Tuesdays digital/spiritual literacy class lightning bolt:
Liz James (who has a delightful blog called Hummingbird Homemaker) offered this observation that made us all sit up and take noticee:
Our churches offer two things to both Boomers and Millennials (18-30ish): freedom of belief and religious community.
Boomers have are accustomed to religious community in their lives and are excited by the freedom of belief thing.
Millennials, by contrast, expect freedom of belief and are excited by the idea of religious commuity.
Sooo, she concludes, perhaps we need to promote freedom of belief while in church and talk more about the promise of community in our on-line presence.
Hmmmm…makes a lot of sense to me.
Teacher Phillip Lund then cited the website of the UK church led by American Minister Andy Pakula who observes that millennials in that country have even less awareness of church life than those in North America. Andy uses his site to teach church in a basic way. It describes three gifts in the on-line presence that churches provide for people who have never been to one, Spirituality, Community and an outlet for Justice. Check it out at Islington Unitarians.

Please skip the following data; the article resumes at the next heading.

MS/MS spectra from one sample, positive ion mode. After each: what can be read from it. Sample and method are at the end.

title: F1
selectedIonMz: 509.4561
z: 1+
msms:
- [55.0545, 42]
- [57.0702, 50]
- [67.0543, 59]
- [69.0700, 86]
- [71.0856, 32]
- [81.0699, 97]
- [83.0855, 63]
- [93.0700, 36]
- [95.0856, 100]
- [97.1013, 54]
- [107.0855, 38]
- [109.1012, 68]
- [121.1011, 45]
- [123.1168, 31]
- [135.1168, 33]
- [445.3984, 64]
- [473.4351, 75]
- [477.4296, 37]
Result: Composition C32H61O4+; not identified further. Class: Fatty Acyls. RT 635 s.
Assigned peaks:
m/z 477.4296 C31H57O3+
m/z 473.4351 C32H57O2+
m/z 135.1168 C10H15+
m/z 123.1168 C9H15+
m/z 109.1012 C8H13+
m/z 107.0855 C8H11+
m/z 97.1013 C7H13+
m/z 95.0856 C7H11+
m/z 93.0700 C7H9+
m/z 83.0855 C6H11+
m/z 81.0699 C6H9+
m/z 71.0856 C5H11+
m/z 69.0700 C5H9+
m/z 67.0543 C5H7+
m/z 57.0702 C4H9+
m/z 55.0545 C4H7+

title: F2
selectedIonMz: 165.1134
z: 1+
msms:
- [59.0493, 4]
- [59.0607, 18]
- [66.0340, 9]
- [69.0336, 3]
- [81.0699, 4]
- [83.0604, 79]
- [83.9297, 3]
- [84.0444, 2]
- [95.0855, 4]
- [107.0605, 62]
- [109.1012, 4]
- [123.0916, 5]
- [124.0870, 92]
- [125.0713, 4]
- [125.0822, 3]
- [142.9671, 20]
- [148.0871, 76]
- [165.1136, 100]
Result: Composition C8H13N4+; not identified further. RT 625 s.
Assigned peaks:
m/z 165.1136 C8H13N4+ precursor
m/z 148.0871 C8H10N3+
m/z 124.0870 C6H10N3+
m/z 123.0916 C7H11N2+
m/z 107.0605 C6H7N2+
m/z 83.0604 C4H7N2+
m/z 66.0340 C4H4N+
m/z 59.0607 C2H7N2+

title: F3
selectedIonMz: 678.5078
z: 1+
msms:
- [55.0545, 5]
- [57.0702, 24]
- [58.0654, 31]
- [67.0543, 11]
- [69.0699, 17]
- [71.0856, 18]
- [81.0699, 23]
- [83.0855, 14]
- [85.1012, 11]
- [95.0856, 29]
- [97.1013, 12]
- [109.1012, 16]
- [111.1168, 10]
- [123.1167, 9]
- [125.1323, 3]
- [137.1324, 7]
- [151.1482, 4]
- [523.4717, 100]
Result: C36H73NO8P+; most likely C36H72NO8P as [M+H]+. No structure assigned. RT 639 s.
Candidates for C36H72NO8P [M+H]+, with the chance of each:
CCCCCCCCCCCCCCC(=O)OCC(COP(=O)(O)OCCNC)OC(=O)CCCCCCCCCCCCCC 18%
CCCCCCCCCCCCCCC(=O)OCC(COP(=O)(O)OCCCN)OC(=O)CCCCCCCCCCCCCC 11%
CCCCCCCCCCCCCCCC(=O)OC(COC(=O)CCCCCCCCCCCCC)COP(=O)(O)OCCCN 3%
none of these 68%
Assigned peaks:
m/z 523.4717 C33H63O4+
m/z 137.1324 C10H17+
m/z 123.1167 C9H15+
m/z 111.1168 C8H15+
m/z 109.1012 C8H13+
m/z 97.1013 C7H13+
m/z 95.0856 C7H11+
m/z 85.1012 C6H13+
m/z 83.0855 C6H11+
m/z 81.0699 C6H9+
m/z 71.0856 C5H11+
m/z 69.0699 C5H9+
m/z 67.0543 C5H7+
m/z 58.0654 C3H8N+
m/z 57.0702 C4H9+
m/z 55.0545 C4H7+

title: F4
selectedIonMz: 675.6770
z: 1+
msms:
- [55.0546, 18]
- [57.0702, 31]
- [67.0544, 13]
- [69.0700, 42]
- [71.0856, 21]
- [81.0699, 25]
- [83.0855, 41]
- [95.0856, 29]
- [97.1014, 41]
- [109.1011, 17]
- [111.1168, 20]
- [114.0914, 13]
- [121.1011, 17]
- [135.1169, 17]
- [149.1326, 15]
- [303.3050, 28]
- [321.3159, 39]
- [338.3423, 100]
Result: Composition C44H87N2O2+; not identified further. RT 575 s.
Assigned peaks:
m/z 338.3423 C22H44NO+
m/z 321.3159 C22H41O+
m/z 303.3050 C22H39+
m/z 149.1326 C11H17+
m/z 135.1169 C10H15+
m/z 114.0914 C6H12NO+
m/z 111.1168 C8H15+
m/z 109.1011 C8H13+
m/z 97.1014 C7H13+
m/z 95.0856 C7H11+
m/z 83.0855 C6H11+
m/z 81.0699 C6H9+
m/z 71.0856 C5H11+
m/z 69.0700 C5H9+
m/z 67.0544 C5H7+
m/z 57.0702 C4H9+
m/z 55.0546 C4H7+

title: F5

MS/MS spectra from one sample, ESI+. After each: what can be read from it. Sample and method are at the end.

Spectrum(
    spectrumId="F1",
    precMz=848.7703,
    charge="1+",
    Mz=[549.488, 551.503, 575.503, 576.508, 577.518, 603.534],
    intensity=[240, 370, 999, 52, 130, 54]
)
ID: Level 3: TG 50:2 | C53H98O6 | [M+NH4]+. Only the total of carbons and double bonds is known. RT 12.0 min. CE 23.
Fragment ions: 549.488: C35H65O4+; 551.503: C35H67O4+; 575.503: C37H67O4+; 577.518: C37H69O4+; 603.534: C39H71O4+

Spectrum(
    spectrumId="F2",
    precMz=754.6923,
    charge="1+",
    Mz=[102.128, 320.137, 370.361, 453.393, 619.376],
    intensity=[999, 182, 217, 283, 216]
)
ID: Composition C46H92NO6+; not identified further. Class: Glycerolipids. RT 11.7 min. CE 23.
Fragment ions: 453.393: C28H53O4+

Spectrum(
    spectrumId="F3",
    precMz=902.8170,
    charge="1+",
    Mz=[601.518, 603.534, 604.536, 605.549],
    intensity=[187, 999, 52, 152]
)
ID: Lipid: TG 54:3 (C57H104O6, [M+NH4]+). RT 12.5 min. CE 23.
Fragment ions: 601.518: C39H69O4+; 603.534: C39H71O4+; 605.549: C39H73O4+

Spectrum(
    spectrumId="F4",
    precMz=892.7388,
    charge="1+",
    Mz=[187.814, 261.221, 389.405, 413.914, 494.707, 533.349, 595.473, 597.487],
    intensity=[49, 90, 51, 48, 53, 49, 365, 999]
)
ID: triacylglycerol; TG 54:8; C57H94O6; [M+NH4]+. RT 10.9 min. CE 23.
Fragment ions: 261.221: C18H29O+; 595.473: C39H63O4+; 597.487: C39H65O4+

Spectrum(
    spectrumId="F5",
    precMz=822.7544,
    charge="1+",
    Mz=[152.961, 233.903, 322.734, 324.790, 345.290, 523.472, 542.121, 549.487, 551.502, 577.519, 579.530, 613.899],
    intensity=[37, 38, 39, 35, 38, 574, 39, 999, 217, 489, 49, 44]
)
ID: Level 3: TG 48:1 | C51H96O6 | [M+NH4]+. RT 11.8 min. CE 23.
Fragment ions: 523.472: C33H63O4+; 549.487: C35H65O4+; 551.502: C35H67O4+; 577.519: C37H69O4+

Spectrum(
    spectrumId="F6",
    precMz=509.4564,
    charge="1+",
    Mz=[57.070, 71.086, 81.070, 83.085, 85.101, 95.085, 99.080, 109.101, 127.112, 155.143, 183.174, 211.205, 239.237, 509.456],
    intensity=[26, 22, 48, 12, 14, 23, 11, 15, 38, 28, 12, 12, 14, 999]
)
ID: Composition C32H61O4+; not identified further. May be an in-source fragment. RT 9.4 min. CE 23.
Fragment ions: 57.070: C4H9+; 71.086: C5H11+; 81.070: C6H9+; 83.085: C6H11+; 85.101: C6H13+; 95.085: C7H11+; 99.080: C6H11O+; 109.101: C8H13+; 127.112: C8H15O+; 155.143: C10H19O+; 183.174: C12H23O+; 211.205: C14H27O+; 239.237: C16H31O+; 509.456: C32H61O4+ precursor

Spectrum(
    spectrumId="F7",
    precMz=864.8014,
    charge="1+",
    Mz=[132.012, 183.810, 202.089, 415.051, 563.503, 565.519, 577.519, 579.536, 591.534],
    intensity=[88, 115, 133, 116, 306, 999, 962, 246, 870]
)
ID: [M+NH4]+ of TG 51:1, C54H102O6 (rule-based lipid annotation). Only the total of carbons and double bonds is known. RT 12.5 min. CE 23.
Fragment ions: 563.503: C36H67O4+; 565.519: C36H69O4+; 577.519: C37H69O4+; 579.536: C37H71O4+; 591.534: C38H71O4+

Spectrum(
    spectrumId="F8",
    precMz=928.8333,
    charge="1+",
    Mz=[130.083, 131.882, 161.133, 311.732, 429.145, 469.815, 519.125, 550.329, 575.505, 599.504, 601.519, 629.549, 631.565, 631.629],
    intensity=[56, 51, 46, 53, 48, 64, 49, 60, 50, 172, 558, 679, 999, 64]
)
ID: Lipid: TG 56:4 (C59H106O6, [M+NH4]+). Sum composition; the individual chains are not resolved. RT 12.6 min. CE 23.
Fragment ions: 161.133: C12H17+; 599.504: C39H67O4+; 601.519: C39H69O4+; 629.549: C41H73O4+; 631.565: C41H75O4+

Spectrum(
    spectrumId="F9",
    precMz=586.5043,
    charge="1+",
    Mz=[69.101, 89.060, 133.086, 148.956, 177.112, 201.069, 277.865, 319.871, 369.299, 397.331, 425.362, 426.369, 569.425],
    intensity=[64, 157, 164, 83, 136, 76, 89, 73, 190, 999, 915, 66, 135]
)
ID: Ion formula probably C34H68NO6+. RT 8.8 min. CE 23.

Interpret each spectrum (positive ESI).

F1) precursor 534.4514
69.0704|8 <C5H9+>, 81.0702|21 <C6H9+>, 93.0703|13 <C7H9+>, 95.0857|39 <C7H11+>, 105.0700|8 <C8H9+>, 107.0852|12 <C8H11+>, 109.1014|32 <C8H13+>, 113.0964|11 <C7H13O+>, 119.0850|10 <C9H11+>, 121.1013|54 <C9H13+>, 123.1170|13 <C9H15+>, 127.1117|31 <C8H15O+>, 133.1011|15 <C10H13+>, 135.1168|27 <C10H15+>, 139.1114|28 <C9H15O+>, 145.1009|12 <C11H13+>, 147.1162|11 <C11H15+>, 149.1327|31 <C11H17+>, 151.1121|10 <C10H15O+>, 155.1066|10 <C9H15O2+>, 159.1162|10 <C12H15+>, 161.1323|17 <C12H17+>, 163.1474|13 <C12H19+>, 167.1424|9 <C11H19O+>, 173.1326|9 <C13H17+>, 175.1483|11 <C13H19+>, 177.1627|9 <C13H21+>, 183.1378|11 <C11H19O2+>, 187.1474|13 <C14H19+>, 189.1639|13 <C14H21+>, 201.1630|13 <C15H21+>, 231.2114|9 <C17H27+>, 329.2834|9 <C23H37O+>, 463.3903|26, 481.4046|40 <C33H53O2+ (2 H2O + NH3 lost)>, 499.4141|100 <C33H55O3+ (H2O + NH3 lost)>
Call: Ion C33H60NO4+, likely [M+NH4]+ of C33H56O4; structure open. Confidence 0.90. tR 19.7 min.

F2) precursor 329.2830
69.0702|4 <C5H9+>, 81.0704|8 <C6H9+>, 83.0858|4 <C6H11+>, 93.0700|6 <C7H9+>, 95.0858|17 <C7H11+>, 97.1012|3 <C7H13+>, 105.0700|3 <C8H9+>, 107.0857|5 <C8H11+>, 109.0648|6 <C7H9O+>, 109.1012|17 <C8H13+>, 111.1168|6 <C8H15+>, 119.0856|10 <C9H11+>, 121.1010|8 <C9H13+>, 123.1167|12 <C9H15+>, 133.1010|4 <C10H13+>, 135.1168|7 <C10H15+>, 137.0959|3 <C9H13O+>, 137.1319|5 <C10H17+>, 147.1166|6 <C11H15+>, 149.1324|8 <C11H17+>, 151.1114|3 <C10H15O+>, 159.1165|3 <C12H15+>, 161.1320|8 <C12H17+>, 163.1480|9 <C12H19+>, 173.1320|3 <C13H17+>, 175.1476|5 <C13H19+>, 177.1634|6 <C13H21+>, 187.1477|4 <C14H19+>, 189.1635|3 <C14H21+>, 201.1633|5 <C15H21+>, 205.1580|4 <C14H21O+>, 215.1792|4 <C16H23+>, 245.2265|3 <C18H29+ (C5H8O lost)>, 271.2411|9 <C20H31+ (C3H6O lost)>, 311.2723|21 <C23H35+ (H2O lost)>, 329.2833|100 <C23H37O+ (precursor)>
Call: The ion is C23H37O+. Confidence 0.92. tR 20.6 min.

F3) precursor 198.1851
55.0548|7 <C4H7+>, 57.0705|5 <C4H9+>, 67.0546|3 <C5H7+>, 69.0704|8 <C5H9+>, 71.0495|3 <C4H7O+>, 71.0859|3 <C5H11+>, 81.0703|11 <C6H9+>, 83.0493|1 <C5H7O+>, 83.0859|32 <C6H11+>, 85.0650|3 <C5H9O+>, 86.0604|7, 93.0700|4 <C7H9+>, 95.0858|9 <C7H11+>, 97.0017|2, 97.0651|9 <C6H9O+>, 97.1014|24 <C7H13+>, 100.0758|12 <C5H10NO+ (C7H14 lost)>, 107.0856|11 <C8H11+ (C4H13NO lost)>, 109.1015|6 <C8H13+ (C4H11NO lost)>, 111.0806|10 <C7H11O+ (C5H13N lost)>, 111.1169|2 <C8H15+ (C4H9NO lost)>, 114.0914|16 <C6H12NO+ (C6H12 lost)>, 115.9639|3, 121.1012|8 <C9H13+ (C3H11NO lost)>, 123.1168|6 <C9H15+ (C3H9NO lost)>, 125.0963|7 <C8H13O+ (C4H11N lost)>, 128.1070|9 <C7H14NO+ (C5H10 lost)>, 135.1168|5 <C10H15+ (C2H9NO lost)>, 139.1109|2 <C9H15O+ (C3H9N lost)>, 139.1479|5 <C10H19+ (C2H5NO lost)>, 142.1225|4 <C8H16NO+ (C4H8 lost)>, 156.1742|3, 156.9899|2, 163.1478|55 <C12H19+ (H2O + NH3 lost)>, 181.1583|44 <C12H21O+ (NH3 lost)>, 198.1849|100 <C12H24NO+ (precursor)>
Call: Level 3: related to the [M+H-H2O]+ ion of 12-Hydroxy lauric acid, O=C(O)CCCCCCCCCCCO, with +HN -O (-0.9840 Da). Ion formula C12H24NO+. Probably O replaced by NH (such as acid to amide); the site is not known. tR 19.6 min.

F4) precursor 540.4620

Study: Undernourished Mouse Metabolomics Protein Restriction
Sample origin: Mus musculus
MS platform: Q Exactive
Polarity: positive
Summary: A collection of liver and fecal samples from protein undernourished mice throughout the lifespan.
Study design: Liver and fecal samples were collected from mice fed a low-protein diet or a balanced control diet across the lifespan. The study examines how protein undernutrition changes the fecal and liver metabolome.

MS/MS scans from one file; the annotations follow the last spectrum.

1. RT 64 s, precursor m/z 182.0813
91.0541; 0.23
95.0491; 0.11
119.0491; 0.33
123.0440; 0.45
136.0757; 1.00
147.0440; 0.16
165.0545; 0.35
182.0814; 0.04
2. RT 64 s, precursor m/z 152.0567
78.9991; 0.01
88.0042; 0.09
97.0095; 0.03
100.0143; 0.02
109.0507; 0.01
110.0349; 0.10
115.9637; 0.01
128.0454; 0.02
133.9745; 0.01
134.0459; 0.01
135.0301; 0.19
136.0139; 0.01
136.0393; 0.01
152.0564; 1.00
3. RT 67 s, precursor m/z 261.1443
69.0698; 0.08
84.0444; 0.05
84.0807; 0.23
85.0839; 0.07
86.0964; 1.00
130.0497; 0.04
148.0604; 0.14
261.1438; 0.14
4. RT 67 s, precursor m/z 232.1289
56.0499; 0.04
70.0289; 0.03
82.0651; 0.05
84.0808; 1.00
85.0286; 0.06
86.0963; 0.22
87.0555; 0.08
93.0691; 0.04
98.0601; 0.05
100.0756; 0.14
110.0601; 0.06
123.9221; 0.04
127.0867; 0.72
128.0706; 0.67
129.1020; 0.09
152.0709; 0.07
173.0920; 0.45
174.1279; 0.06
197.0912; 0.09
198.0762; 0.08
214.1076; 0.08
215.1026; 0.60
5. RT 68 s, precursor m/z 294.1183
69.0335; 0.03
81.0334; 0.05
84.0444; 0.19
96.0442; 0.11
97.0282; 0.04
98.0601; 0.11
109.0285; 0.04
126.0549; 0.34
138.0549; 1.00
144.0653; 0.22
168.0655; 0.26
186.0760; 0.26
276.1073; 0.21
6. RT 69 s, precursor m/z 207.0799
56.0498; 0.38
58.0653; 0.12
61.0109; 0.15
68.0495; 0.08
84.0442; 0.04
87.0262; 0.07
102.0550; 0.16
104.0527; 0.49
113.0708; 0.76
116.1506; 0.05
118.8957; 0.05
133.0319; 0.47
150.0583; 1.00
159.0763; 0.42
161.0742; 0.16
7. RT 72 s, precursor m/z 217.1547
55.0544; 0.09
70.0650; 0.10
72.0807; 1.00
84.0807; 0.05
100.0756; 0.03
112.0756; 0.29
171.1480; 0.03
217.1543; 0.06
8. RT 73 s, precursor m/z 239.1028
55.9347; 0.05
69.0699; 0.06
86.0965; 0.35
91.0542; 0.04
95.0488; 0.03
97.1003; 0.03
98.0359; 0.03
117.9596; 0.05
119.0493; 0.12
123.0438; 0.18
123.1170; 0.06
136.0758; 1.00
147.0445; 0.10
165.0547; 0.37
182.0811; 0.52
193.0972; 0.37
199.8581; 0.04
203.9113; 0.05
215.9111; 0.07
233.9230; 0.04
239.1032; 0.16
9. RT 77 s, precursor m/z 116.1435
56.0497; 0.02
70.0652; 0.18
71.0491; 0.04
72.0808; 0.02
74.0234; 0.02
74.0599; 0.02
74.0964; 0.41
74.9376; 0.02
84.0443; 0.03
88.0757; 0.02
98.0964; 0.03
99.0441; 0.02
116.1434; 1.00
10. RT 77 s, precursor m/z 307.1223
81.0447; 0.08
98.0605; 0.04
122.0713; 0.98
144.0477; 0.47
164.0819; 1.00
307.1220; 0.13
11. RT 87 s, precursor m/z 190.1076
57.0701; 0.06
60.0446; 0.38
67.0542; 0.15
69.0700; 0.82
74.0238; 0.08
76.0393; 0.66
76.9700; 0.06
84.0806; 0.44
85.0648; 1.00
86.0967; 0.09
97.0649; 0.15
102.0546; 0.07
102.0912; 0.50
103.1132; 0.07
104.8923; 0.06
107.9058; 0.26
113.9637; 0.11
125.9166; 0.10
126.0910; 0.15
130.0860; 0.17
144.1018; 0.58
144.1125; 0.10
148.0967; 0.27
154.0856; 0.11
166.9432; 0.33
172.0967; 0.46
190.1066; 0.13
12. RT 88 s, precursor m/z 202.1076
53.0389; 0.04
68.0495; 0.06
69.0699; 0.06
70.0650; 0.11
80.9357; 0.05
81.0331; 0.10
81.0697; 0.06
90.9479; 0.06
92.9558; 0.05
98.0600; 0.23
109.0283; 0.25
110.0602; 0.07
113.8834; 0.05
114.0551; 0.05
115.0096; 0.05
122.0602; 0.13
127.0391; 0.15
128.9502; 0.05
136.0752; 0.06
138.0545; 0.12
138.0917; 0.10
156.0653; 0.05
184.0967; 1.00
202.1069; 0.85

In the English case, each category comes with an invitation to come in for a class. Phillip Lund suggested that perhaps one could even offer those basic classes online.
I like these ideas because they speak to my main concern as a settled minister with a sabbatical project: how do we continue to serve those who have built or maintained the church, and yet make room for a next generation of people who relate to the world in a very different way.
Advertisers and marketers have known for a long time that you spin different messages to different audiences. Why should churches not do the same?